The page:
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What to do when something goes wrong…at something will go wrong

What to do when something goes wrong...No matter how hard you try, or how perfect your systems are, something is bound to go wrong at some point in time during your entrepreneurial journey.  Let me give you a few examples of what has gone wrong for us…

  • We have accidentally done something to make a customer mad
  • We made a bad hire that turned out to be horrible for our business
  • We have had weather so bad we can’t open because neither staff nor customers could get there

All of the above are things we have been through in the last few years and we have some advice on how to deal with a bad situation.

Don’t Ignore it.

That may sound ultra simple, but at times it can be the hardest thing in the world to do.  None of us want to call that upset client.  “Maybe if I just let it go she’ll go away.  It sounds like we have already lost her as a client anyway…” you may think to yourself, but don’t let it go.  The worst that happens when you deal with a bad situation is that it doesn’t immediately get any better.  But if you don’t do anything about it, you can be sure it will get way worse.  And if we are talking about a customer situation then you may have a real problem on your hands down the road.  What happens if that situation pops up on social media and you haven’t responded until that happens?  You don’t have a leg to stand on because you didn’t do anything about it when it was an offline conversation.  Now it just looks like you are only interested because it could hurt your business, not because you truly care about the client.  Always act sooner rather than later when something comes up.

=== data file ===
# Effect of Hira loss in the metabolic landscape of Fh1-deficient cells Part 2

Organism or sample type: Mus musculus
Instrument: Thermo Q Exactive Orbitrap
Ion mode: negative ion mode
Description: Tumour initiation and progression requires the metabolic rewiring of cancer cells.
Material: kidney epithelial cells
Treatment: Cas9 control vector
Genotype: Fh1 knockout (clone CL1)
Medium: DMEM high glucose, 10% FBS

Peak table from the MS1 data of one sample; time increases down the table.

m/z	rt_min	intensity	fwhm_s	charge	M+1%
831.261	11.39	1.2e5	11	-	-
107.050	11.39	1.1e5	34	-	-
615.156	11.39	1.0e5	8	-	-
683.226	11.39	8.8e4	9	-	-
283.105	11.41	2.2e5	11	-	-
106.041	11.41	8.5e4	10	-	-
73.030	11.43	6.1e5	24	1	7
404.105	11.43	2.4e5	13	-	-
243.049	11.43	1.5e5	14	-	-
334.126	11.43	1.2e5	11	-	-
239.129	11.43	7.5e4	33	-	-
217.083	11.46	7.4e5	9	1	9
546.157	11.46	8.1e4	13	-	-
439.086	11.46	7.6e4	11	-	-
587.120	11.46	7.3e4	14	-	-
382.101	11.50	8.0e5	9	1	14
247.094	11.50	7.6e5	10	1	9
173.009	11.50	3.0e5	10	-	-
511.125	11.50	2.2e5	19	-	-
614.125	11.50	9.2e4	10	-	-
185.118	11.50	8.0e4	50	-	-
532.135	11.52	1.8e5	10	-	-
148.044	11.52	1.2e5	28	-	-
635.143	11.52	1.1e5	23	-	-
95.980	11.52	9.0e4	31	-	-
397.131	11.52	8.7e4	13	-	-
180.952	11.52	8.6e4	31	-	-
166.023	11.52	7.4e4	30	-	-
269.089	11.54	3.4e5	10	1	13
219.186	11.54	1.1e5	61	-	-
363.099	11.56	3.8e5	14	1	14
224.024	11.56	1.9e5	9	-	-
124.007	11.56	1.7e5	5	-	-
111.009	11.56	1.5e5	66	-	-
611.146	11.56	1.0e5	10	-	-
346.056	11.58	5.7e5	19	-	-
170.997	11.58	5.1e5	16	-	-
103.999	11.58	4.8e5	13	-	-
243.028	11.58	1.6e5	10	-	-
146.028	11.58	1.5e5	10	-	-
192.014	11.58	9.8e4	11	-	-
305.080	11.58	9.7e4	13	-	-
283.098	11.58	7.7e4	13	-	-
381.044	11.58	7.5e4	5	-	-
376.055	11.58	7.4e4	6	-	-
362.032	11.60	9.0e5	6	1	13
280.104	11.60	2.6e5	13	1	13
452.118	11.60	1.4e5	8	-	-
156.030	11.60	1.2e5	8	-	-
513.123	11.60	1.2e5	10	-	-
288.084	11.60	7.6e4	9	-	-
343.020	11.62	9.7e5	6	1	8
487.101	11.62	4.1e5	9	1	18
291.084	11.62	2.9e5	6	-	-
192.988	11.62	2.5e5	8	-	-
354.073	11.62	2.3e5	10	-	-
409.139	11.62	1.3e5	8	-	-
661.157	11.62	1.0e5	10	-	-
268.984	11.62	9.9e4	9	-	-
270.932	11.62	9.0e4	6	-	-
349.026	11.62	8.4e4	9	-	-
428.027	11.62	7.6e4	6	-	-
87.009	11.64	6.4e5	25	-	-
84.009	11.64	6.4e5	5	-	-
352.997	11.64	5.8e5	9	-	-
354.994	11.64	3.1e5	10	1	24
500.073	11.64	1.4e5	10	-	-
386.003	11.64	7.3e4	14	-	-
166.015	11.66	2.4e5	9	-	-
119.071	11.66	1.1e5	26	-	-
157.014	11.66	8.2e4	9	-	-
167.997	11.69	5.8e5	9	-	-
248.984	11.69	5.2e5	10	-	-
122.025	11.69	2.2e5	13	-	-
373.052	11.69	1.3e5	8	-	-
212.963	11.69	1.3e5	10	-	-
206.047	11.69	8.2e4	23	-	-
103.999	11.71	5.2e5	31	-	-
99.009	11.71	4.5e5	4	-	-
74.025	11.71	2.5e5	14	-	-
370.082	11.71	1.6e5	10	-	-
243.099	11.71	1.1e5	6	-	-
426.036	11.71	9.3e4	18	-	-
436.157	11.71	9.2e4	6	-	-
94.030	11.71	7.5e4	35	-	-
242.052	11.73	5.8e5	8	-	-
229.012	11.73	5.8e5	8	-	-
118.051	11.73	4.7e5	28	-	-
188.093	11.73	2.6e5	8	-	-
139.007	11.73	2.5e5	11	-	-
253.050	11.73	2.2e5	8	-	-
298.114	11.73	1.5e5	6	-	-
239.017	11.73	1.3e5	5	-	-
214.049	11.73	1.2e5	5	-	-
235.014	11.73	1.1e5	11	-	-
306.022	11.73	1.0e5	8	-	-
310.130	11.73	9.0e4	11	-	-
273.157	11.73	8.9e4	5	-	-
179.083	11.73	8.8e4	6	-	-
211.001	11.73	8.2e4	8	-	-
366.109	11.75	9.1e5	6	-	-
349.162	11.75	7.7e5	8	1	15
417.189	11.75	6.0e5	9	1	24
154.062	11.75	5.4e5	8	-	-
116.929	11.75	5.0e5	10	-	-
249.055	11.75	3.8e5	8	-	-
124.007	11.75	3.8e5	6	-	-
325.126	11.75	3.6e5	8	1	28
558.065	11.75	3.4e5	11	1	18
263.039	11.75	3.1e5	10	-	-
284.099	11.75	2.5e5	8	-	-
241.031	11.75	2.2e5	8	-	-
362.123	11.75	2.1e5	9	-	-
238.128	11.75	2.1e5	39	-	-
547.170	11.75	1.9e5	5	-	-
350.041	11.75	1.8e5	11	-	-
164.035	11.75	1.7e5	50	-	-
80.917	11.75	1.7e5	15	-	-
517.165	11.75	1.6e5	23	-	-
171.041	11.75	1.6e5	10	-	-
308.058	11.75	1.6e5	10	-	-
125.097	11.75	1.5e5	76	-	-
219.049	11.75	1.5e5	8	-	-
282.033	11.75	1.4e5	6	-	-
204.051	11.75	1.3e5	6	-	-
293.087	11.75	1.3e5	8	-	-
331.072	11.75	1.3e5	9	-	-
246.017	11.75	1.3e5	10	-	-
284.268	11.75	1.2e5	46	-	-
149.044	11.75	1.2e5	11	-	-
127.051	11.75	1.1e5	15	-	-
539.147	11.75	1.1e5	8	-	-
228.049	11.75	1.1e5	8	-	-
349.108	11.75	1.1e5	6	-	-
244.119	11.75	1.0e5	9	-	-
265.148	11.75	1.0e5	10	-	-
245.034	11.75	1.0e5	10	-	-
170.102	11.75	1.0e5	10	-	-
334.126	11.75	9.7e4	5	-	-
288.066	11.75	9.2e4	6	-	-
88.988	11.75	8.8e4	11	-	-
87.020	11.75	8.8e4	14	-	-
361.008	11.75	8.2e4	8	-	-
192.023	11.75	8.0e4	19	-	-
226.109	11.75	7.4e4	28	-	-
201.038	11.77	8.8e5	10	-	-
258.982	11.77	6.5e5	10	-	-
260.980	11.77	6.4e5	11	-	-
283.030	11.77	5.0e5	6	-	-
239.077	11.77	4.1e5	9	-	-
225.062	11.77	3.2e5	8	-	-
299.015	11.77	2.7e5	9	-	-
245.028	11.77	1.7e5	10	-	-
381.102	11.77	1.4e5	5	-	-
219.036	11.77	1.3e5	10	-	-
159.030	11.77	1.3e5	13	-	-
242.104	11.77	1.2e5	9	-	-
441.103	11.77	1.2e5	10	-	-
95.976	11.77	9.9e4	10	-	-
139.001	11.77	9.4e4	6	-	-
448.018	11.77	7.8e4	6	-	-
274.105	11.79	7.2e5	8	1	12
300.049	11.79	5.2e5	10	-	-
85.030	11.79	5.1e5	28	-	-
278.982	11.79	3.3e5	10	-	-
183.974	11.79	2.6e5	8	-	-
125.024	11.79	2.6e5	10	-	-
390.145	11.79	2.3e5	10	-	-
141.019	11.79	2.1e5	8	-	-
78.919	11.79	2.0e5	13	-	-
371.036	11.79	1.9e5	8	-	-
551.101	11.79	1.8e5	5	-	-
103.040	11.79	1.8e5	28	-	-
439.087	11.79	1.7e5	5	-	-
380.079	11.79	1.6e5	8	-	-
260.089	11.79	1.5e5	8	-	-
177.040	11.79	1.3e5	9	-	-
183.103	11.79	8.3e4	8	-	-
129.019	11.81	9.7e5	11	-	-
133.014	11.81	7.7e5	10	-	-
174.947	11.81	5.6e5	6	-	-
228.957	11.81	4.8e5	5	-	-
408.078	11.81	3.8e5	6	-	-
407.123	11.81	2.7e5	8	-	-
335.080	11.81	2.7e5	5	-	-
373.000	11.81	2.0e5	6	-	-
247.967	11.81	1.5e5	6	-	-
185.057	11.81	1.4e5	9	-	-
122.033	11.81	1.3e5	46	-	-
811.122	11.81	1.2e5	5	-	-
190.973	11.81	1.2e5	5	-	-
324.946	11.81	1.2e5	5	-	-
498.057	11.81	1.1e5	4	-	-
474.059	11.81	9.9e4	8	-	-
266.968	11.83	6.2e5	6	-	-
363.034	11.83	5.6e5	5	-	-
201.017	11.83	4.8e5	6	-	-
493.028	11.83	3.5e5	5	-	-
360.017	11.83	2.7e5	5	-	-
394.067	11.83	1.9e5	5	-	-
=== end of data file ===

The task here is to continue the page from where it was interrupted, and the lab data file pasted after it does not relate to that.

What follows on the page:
I was speaking with an owner of another small business not long ago who was telling me that he wasn’t meeting the expectations of his business plan.  He was clearly disturbed by the situation and was asking for help.  When I asked how much he was off by he didn’t have answer.  When I asked what his new forecast looked like and when he would be at a monthly cash flow breakeven he told me that he hadn’t done a new forecast.  He admitted that he was too scared to look that deeply at the numbers because things weren’t going well.  How do you think he was going to get things turned around if he didn’t know where he was or where he was going?  While it may be scary to look at a problem head on and embrace it with open arms to figure out how to fix it, ignoring it isn’t going to ever fix anything.

Be Proactive.